• We’re next to a ski resort in Whitefish, and we’re a small, intimate community. People look forward to coming here, which makes our job easier. We make sure to meet and greet them with a buoyant spirit.
• In the winter season, we’ll have the car running and warmed up when they walk out to it.
• We have the same customers who come back year after year, and we have long-time staff that greets them year after year. We’re the right size for that intimate service relationship.
Paul Dumont, Horizon Rent a Car (North Hollywood, Calif.)
• The shuttle ride to the repair shop is an excellent time to market to a potential leisure renter. When I was a shuttle driver, I’d talk about renting a convertible during good weather or a 10-passenger van for a sports team. The same works for car sales.
• We’ve comped rentals to body shop and service repair owners.
• When a car is returned, the inclination is to get it washed right away. But if a customer has stuff in the car and needs a ride to the repair shop, we’ll deliver them in the same car so they don’t have to transfer everything to another shuttle car.
Tim McCoy, Sunshine Rent A Car (Palm Beach, Fla.)
• I’ll have the trunk open on their rental when they arrive.
• I ask them if they’ve come down here to do a little “defrosting” and get people to talk about themselves.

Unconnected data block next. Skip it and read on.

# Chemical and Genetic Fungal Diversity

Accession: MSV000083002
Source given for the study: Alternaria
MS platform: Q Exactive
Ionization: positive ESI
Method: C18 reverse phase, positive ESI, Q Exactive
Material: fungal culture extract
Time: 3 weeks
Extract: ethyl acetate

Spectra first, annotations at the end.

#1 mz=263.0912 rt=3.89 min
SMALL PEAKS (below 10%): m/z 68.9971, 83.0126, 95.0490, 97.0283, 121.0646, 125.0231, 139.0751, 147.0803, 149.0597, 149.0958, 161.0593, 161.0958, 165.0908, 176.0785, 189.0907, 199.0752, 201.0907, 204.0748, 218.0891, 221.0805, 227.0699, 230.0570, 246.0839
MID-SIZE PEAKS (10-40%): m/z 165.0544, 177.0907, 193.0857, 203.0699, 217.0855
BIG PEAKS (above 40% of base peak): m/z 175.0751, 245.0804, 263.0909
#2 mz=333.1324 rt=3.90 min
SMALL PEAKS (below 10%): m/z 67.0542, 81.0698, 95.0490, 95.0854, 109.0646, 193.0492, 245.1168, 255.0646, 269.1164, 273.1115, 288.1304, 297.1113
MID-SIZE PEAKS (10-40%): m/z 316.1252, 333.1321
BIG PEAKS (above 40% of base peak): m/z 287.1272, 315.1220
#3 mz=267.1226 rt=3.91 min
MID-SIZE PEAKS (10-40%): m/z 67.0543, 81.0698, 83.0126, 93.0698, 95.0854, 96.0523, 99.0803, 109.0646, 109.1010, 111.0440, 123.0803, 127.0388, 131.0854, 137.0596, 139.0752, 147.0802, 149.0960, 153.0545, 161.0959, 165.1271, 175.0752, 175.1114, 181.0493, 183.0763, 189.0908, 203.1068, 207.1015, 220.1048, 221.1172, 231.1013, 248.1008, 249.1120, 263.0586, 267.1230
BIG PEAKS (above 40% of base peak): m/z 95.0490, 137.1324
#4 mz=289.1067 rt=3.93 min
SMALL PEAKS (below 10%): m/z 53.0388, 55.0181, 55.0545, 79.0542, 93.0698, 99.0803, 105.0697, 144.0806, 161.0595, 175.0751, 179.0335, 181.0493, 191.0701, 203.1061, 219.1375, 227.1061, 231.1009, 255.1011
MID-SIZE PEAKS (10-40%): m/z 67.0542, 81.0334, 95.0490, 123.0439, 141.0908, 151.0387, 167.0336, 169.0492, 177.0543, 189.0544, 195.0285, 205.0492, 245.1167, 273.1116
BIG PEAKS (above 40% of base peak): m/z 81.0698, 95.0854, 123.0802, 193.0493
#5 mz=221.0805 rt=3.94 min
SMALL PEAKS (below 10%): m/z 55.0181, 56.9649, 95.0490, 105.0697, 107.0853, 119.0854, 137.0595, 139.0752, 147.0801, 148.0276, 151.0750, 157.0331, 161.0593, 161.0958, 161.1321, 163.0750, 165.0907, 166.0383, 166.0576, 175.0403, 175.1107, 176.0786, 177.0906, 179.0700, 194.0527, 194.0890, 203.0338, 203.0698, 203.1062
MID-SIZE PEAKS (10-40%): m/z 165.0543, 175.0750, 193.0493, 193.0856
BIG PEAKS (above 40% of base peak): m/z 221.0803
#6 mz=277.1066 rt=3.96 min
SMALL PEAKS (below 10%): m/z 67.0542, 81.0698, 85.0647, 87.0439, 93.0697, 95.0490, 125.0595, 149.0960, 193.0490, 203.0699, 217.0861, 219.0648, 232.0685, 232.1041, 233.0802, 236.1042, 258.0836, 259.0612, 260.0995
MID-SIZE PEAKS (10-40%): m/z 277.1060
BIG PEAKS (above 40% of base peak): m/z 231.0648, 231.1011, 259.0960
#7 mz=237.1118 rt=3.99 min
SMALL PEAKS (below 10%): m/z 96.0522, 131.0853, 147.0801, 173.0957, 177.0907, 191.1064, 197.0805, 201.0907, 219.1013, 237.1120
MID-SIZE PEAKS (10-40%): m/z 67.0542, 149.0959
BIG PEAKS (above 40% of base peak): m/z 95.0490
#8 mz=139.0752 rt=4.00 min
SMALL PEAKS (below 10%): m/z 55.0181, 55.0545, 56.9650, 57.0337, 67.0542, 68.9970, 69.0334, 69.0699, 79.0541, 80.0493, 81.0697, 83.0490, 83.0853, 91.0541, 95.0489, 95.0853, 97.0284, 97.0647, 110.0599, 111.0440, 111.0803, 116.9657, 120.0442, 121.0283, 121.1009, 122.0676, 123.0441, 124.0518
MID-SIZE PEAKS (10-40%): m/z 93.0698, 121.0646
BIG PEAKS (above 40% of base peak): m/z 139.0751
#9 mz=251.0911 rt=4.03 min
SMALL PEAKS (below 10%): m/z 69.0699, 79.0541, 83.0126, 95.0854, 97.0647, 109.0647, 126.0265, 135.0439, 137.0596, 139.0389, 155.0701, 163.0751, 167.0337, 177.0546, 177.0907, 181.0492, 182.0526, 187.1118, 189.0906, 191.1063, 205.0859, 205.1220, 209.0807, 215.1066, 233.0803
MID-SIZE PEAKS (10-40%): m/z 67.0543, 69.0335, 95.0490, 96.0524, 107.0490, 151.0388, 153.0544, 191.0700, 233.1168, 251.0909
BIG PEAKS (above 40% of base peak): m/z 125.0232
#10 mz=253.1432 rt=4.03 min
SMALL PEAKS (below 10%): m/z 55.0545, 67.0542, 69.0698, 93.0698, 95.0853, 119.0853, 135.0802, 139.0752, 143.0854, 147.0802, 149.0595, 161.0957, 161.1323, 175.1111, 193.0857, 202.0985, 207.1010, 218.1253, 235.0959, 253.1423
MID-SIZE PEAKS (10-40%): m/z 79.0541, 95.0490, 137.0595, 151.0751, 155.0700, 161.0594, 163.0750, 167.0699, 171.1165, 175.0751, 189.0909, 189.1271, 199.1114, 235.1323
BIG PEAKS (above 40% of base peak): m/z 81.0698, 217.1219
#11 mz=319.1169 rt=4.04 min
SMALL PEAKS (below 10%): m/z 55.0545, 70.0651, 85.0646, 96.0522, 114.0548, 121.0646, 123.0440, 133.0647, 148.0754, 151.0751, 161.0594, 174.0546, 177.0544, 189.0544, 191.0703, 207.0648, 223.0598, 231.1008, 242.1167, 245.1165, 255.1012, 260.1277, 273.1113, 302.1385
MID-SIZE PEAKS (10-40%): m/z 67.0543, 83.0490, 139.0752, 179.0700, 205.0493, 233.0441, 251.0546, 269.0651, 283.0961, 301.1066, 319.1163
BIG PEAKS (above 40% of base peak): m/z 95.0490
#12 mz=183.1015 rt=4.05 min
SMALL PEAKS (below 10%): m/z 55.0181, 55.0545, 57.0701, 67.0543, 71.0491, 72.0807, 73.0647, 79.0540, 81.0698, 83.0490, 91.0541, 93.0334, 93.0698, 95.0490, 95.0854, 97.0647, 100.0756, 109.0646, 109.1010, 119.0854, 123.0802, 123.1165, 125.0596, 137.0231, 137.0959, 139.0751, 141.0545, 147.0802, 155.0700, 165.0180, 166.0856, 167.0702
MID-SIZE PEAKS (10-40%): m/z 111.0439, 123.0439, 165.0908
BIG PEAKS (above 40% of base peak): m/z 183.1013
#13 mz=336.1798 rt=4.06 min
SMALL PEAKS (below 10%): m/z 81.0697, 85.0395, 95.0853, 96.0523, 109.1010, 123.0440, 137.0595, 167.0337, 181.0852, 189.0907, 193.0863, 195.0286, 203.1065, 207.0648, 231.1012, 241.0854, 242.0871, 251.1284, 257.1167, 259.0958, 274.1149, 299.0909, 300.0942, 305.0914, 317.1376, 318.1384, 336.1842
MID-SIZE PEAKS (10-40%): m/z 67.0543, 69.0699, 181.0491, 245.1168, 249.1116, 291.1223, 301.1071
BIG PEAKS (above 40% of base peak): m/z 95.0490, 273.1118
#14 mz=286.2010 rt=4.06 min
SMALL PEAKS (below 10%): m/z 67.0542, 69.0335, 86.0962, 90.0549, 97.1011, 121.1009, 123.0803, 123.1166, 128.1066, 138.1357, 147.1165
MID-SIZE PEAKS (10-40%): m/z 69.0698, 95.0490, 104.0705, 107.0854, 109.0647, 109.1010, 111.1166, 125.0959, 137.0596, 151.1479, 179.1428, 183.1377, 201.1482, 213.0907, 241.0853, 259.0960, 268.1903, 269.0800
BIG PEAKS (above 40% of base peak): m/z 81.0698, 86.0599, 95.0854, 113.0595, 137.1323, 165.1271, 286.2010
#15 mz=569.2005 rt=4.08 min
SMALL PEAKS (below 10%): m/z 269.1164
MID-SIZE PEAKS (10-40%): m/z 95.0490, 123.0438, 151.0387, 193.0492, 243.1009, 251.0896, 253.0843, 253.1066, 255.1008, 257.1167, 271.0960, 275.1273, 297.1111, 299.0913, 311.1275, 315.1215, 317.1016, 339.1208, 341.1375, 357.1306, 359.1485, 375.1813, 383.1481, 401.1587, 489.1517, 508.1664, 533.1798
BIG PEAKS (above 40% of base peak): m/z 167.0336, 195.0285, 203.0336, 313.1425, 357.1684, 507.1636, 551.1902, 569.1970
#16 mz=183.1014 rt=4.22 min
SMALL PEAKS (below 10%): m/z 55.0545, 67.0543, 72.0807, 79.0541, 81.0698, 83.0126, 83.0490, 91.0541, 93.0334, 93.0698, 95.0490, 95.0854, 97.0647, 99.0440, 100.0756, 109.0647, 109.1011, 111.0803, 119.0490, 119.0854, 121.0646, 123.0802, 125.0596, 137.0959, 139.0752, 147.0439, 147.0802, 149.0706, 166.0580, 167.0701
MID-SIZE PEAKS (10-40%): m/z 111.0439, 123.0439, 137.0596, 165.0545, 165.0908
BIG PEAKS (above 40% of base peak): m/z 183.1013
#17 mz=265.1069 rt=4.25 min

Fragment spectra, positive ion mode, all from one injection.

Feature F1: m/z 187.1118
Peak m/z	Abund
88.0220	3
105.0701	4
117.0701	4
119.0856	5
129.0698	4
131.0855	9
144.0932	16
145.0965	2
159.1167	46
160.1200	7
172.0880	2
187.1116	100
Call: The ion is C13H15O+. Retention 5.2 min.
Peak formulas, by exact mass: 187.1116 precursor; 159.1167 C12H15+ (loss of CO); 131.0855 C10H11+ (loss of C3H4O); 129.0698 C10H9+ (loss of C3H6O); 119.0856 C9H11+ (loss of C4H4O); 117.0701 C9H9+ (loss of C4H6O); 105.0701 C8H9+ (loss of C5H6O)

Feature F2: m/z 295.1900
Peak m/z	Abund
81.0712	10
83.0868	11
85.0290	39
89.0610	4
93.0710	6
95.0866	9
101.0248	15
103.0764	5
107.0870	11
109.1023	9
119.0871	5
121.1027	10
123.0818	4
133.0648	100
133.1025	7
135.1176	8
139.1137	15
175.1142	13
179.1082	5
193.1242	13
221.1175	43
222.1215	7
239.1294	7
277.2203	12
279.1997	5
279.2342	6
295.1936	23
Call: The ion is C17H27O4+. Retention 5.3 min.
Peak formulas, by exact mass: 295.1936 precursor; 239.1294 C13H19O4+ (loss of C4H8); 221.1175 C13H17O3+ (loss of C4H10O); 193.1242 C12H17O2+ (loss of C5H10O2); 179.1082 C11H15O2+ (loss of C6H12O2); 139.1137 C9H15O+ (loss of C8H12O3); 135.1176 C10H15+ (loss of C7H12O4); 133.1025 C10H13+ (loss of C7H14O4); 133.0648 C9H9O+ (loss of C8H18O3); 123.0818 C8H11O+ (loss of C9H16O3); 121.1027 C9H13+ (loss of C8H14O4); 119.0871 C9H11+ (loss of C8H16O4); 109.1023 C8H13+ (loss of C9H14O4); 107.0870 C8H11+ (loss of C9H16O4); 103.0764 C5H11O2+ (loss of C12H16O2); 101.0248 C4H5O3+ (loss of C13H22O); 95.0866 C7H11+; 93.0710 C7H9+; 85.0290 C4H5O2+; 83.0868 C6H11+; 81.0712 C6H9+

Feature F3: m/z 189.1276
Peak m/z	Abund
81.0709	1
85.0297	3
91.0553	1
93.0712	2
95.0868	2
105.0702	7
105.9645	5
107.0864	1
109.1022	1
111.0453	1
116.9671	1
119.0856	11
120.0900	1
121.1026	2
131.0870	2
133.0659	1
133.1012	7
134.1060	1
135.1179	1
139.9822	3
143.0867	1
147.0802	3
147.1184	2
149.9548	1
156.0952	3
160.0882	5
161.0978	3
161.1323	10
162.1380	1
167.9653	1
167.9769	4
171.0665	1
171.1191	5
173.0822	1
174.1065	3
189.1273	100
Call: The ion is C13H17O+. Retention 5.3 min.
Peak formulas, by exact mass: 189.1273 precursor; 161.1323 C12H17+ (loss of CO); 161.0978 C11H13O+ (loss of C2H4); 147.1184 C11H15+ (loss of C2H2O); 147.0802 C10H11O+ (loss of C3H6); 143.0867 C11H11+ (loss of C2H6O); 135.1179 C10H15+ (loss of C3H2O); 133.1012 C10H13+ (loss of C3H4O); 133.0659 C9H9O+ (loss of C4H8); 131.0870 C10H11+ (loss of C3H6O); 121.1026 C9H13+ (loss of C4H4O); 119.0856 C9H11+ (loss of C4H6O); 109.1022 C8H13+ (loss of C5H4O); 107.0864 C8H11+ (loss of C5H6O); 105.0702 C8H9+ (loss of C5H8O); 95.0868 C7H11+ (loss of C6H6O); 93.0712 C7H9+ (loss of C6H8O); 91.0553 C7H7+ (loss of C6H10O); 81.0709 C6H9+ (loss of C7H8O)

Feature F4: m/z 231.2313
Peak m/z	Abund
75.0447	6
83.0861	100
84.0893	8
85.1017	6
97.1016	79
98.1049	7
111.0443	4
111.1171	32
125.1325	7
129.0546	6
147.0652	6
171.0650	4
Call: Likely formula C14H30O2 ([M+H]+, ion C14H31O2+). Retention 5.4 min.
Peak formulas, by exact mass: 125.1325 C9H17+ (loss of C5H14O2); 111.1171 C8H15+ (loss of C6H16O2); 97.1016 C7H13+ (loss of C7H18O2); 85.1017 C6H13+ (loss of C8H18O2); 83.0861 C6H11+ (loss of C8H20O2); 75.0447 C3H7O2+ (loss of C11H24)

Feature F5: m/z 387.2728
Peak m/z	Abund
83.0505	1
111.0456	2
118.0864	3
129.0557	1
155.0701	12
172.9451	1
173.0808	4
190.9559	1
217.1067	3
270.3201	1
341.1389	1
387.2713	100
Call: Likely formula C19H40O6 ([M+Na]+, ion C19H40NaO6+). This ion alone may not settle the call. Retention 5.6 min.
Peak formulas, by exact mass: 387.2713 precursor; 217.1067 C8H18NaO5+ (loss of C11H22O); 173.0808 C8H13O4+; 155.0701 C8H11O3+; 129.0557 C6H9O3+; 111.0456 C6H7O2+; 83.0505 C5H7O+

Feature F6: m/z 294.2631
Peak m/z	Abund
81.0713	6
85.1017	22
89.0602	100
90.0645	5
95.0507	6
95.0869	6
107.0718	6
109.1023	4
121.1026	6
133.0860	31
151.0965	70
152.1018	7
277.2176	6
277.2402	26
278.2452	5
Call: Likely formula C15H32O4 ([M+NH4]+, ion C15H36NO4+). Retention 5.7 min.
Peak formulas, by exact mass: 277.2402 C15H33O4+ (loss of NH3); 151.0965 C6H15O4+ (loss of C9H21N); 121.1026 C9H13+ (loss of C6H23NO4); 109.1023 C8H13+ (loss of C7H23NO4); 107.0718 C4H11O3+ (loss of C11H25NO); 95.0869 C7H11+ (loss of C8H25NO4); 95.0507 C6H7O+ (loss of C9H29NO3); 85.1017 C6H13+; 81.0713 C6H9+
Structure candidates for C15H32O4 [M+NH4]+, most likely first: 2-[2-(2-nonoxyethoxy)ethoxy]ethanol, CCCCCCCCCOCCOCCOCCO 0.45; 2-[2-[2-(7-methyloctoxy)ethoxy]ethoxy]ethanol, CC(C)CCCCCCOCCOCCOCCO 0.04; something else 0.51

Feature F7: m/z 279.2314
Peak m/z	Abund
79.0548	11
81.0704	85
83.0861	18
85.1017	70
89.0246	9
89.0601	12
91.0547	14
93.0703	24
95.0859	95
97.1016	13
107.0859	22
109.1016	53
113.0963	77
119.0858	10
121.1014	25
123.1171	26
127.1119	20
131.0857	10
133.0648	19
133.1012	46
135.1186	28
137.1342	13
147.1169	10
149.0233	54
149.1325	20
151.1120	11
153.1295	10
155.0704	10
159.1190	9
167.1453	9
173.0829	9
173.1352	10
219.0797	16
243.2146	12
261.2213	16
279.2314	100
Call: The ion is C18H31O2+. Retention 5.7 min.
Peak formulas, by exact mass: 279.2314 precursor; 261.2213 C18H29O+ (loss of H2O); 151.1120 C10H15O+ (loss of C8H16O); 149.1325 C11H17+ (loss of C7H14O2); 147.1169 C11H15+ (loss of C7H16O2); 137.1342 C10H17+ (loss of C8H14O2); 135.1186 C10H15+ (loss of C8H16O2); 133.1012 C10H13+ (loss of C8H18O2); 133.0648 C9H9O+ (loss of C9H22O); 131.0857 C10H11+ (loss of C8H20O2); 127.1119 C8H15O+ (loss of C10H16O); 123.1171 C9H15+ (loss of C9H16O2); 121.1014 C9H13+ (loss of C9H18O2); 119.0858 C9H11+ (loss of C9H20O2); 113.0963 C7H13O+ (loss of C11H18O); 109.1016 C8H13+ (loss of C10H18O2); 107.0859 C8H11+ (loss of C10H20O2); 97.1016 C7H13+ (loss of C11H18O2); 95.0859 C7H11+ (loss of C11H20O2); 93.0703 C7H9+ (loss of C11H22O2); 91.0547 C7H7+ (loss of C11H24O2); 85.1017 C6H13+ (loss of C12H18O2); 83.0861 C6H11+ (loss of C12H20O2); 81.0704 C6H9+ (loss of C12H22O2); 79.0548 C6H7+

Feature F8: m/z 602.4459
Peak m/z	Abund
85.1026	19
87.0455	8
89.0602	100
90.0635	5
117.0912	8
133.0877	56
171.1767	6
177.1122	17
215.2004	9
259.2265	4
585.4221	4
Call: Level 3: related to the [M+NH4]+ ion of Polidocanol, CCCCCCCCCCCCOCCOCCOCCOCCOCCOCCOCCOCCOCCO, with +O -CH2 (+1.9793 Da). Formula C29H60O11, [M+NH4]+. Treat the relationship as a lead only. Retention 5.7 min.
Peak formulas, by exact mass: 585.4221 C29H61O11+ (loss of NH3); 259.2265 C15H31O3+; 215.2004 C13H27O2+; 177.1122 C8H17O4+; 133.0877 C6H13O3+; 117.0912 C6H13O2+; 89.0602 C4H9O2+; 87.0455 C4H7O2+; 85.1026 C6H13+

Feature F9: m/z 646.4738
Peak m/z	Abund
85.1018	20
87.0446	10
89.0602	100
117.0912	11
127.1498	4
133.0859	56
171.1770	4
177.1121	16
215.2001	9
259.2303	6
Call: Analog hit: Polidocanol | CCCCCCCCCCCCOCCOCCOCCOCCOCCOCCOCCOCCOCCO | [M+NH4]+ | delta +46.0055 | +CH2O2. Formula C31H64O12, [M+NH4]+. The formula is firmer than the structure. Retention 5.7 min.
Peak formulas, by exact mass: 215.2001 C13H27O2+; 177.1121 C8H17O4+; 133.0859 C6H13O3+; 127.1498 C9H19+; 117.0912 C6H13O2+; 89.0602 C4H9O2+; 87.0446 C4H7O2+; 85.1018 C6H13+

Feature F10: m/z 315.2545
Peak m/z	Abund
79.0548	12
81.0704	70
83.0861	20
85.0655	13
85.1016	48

Customer Service: This is How it’s Done
Sharon Faulkner is a Dollar and Thrifty licensee operating out of Albany, N.Y. A longtime board member of the American Car Rental Association and its predecessor, Faulkner has been instrumental in representing auto rental industry concerns legislatively, including vicarious liability reform and resolving New York’s CDW issue.
Here Faulkner provides some of her customer service wisdom collected throughout her many years in the industry. “I know, all this sounds like a lot,” she writes. “But to keep your customer coming back, a lot is always better than just good enough.”
• We always review all the reservations for the day to see if any of the customers have rented from us previously. If they have, we greet them with: “So we last saw you on such-and-such a date, and you rented a midsize. I see you booked a compact today—will that be comfortable for you or would you prefer the midsize?” It gives us a chance to let them know we remember them (even when we may not actually recognize them) and it also gives us the opportunity to upsell. We always run tight utilization, so knowing how many re-rents we have also helps us know who is more likely to show up and not be part of our 25 percent no-show factor.